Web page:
1 Identify the ethical transgressions that took place in this
1. Identify the ethical transgressions that took place in this case.
2. When the connection between ImClone Systems and Martha Stewart was first revealed, analysts speculated that she would emerge relatively unscathed from any investigation, “forced at worst to return any profit she made from selling ImClone.” Does her subsequent jail sentence imply that she was targeted as a high-profile test case of insider trading? Why or why not?
3. Does the size of Stewart’s transaction (3,928 shares for about $227,000) make her behavior any more or less ethical than that of Waksal’s daughter who sold $2.5 million in ImClone shares at the same time as Stewart? Explain your answer.
4. What would prompt a highly regarded public figure such as Martha Stewart to obstruct the course of justice by failing to reveal the true nature of her sales transaction with the ImClone stock?
5. What do you think would have happened if Stewart had cooperated with federal investigators?
6. If Martha Stewart’s sale of ImClone stock really was a high-profile test case, what message do you think it sent to other high-profile investors?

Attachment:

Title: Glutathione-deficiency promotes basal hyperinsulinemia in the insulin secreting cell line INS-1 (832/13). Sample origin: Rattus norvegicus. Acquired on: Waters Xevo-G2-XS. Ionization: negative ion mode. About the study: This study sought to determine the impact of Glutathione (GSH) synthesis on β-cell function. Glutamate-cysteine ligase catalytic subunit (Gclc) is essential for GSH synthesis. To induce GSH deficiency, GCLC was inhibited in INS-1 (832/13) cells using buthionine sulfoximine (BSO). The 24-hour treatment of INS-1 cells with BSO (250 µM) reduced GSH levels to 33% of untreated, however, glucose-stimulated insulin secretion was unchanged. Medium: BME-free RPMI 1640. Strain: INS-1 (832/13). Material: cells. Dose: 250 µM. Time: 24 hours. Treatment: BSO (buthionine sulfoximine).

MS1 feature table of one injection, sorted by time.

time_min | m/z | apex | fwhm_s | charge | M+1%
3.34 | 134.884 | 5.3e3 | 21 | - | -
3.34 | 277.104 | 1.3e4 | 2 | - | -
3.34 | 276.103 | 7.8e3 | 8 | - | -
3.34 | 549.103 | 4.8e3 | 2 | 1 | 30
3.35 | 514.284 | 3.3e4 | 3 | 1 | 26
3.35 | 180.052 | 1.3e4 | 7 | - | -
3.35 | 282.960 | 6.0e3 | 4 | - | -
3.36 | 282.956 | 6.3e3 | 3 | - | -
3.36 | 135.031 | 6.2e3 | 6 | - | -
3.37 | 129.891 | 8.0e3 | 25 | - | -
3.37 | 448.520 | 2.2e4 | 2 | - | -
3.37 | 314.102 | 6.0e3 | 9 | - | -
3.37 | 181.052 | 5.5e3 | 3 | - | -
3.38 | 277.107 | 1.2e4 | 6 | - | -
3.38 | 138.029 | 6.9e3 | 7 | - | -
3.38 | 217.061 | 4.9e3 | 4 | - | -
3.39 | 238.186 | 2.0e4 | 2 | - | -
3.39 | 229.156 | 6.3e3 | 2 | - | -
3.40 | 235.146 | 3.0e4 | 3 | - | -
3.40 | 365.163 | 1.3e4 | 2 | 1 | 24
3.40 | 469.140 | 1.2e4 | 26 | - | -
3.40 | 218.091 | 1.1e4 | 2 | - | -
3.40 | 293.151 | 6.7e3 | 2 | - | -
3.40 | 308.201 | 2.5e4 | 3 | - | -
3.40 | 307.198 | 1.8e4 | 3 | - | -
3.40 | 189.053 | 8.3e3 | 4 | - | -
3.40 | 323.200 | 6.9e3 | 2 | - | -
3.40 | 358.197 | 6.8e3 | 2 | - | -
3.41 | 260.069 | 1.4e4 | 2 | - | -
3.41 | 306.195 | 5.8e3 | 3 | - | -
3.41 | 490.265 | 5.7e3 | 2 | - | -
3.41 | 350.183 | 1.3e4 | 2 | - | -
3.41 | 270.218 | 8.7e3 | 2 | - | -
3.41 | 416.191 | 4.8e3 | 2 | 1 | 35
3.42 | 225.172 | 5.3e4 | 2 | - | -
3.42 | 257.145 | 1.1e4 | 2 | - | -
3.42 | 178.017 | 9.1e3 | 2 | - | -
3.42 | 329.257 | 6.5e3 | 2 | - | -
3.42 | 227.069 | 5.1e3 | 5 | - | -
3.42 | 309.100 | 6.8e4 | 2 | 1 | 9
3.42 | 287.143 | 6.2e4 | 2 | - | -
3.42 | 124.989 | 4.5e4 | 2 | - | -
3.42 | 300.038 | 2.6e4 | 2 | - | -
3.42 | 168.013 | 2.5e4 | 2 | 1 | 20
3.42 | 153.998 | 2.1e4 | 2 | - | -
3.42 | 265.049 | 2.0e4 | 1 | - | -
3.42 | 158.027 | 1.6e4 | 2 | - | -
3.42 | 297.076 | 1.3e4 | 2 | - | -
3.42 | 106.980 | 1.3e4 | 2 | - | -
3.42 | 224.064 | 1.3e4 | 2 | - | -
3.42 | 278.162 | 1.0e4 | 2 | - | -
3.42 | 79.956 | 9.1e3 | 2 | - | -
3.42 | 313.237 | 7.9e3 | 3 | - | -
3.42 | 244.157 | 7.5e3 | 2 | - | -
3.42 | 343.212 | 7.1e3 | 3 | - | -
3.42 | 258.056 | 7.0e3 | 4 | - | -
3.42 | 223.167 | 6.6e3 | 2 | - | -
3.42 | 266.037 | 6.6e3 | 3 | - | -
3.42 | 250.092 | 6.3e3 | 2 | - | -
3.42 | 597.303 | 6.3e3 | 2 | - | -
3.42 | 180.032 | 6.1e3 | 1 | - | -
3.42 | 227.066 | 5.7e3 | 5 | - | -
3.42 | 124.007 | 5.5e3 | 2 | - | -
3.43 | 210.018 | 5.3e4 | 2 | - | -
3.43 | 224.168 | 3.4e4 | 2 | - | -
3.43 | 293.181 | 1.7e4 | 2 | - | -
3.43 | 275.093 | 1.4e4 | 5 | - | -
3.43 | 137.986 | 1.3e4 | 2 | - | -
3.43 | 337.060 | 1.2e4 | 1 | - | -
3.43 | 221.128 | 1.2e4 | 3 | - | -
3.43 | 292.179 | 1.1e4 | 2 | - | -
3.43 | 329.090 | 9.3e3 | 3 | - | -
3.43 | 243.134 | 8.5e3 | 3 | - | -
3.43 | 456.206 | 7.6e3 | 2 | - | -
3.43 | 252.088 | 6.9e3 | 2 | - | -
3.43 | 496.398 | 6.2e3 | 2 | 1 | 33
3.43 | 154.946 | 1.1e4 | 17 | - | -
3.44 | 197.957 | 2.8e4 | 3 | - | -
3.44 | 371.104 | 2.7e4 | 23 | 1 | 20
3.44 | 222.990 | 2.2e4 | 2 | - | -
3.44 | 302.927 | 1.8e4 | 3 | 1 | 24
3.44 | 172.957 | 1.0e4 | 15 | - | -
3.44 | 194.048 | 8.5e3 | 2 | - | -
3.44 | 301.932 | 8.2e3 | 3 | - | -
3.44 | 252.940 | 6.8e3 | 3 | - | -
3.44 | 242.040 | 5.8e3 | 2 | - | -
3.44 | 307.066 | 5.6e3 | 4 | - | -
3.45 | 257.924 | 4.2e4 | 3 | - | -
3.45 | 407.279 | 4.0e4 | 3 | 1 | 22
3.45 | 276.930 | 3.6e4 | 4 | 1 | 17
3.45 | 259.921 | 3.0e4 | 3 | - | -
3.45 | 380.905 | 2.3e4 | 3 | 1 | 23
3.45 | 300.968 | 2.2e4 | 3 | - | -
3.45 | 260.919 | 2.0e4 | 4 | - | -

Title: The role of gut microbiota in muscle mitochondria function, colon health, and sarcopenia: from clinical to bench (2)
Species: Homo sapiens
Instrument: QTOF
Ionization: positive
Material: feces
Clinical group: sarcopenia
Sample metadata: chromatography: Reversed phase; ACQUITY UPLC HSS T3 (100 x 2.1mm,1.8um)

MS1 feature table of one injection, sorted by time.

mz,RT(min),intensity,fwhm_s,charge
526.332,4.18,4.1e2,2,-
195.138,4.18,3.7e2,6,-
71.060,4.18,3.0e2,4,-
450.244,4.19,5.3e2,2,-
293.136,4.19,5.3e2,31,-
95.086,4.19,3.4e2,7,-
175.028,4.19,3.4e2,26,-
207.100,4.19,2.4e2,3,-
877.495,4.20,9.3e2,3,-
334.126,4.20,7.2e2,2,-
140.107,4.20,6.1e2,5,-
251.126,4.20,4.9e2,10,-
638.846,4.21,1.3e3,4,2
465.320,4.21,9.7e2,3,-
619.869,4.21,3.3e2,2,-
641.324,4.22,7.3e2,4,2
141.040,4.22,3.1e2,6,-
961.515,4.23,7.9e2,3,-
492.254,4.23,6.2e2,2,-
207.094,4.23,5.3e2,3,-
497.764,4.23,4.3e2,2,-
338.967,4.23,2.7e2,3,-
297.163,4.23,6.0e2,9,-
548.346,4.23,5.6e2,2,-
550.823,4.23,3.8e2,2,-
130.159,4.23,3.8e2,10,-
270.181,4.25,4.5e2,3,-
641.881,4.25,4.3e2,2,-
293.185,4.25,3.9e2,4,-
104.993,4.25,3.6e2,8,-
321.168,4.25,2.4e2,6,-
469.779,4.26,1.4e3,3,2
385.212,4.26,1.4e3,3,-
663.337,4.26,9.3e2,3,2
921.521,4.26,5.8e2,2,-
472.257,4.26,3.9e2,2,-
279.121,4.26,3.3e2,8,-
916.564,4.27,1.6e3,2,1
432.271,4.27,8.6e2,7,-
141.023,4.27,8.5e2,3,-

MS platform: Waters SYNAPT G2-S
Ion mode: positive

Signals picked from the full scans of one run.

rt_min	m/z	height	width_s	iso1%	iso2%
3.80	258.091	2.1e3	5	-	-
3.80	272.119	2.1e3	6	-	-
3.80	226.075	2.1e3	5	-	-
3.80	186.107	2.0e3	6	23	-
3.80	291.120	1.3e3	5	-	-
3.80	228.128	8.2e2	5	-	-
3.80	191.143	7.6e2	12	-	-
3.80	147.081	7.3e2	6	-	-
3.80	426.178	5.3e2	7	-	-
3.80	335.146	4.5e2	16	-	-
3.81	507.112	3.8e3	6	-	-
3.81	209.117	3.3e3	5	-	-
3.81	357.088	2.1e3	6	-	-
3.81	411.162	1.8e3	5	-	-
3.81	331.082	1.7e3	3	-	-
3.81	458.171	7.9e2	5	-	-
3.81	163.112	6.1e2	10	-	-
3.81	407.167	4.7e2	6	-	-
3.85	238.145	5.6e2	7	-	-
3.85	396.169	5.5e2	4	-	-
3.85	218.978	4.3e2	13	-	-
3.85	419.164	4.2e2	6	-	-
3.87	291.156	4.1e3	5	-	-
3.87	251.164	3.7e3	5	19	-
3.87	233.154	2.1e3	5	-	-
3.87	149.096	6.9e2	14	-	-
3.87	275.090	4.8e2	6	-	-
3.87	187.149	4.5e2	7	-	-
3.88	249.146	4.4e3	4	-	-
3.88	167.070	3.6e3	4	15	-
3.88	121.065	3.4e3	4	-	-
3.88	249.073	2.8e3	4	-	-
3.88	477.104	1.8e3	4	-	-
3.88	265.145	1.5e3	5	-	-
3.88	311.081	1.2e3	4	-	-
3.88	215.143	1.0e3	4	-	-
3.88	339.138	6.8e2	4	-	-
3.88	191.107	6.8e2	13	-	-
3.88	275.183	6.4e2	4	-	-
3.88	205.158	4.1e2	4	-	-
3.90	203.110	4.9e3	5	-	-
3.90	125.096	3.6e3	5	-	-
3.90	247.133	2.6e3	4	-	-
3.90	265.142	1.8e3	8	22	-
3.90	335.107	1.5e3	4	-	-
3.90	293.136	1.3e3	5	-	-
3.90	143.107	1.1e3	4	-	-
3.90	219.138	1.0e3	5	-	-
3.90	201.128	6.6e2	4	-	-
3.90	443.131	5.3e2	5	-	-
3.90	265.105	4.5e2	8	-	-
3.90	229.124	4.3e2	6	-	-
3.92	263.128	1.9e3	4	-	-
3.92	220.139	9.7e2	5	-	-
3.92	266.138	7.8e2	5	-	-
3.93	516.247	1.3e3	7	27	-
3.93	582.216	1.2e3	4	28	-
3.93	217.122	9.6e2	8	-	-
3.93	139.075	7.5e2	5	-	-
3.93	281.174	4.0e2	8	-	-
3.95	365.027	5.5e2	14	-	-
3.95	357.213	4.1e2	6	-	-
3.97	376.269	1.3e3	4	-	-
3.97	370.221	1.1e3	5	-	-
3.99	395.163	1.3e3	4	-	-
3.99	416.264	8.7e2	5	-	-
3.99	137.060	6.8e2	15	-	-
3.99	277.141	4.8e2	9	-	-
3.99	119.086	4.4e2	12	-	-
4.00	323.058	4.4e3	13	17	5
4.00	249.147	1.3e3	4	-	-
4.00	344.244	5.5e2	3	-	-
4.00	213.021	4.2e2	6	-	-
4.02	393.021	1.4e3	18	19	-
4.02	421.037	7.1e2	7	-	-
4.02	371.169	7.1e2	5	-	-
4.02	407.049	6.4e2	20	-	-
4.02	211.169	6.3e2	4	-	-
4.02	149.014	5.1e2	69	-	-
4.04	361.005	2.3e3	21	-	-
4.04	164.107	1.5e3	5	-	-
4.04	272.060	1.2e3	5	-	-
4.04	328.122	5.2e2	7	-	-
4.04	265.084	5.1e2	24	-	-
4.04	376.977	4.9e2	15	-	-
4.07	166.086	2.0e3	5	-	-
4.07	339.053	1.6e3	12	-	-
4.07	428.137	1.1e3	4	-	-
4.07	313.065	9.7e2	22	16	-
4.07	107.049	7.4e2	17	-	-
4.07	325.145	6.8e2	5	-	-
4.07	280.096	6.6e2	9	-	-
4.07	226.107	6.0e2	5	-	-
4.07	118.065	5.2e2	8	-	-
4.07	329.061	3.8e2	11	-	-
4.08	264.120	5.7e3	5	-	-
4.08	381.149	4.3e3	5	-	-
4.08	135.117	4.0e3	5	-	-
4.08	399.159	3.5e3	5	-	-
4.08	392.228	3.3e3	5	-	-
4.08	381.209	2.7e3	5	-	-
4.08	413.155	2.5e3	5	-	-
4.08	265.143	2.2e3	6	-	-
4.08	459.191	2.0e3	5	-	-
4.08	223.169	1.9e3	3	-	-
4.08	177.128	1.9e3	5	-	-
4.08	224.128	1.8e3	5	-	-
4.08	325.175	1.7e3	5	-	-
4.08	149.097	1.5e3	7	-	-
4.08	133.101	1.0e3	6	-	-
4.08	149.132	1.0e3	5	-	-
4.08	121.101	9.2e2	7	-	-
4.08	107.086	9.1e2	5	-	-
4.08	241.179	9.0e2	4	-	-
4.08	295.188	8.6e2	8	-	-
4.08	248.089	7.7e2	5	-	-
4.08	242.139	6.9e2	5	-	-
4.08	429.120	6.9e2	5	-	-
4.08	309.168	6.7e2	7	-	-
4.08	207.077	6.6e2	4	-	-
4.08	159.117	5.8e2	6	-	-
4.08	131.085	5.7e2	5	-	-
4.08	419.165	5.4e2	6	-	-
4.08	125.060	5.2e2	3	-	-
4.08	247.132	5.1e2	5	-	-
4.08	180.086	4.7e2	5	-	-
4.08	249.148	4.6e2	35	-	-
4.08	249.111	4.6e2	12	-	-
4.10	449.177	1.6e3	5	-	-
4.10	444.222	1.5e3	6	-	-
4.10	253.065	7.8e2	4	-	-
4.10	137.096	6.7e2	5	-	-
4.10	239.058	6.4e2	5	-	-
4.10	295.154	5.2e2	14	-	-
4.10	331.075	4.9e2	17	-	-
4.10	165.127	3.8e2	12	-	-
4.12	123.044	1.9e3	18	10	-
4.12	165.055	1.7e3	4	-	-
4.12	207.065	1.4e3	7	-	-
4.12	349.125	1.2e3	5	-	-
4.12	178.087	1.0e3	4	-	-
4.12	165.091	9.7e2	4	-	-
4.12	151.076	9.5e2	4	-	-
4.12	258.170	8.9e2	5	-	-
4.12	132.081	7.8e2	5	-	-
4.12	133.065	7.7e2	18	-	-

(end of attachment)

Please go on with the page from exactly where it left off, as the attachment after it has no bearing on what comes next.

At the end of December 2001, design guru Martha Stewart, chief executive of Martha Stewart Living Omnimedia, reportedly sold 3,928 shares of stock in a drug company called ImClone Systems. The 3,928 shares represented her entire holding in ImClone, and the sale fetched over $227,000 for Stewart, based on an average selling price of around $58 per share—not a large transaction by Wall Street standards. In fact, such an average sale, out of the millions of transactions that took place that day, should not have drawn any undue attention, until it was revealed that Stewart had a long-standing relationship with the chief executive of ImClone Systems, Dr. Sam Waksal, and that within a day or two of her sale, the Food and Drug Administration (FDA) would announce an unfavorable ruling on ImClone’s new cancer drug, Erbitux, which sent the stock plummeting from a high of $75 per share to an eventual low of only $5.24 per share in September 2002.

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